There were no characters whatsoever. The narrator isn’t named, which might be an interesting choice, but her only seeming personality trait is that she’s a crybaby, and to be honest the more I read the more I just assumed that she was a not even attempted to be veiled self-insert for the author. Her long-term boyfriend, Miles’ only stand-out feature is that he was tall and wearing eyeliner the first time she saw him. All they do is fight and all the narrator does is cry and then get mad at Miles for not validating her crying, and all he does is ignore her when she cries, and everything about their relationship made me think that it was two thirteen-year-olds together, not two people nearing forty.

Other women friends of the narrator’s are occasionally named throughout the book but they lack any importance, characterizations, or agency, so I couldn’t tell them apart and the only name I remember is Libby.

This book is classified as fiction, but the whole thing just feels like a thought experiment the author repackaged to be fiction. There’s a lot of asking coins questions for yes/no answers and the whole time that was going on I was just thinking that she might as well have used a magic 8-ball, and she herself even says at one point that she knows the coin-flipping is just random chance— even though she pays a woman on the street who claims to be psychic a bunch of money for a random interaction and has her tarot read. So does she believe in divination or not? Which is it?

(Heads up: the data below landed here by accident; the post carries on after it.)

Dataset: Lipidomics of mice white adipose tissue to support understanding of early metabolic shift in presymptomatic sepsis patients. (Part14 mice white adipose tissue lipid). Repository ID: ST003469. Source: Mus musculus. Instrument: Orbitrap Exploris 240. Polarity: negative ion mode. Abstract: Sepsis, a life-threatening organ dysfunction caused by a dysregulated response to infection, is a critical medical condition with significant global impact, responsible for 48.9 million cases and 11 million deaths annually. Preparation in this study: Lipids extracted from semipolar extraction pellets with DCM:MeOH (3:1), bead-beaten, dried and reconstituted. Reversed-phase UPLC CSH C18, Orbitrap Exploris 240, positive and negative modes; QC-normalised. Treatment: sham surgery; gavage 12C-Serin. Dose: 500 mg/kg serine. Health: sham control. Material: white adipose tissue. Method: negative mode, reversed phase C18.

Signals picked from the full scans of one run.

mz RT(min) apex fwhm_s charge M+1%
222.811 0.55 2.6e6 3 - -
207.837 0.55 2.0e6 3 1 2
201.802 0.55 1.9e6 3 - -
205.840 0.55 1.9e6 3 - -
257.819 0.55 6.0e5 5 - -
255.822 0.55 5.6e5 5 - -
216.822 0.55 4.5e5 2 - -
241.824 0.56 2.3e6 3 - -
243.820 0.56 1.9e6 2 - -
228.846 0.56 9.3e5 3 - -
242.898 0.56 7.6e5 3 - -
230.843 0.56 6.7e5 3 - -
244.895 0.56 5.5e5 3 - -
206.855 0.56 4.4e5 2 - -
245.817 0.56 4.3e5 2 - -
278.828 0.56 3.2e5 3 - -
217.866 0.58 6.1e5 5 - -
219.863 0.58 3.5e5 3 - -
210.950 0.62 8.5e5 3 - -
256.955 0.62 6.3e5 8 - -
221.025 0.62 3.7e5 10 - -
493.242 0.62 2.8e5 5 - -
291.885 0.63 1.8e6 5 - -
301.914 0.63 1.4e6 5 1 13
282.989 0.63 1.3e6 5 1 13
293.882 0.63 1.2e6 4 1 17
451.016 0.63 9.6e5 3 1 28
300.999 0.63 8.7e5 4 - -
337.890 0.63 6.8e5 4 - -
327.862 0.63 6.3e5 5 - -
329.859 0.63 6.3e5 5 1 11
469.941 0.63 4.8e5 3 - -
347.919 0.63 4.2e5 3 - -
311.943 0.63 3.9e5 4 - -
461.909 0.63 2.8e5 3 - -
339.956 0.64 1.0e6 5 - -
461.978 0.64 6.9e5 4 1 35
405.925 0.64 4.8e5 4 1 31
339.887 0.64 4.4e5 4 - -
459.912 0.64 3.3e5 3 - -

Speaking of “Which is it?” That’s a question I asked again in the book because at one point she states that women who choose to live childless lives aren’t choosing that path as a judgment on women who choose differently— which I totally agree with— and then later she gets mad at one of her friends (Libby 1? Libby 2? Libby 3?) who becomes pregnant because she says the friend is abandoning her and “society as a whole” to “turn towards her child.” (Those may not be direct quotes as I already returned the book to the library, but you get the point.)

Abortion is touched on, which was a positive. But for a woman who has had an abortion as a young woman, and who doesn’t think she wants kids to use the pull-out method? How stupid are you, bitch? Maybe if you went on birth control you’d stop crying all the time because of your hormones. SHE IS ALMOST FORTY, in case you forgot. She even tells her doctor that she and her long-term boyfriend use the pull-out method and the doctor asks if she’d be okay having kids. Newsflash, idiot: Fantasizing about your boyfriend’s seed inside you isn’t the same as being okay with raising a whole child. I didn’t need 284 pages of wank for you to figure that out at the age of fucking forty.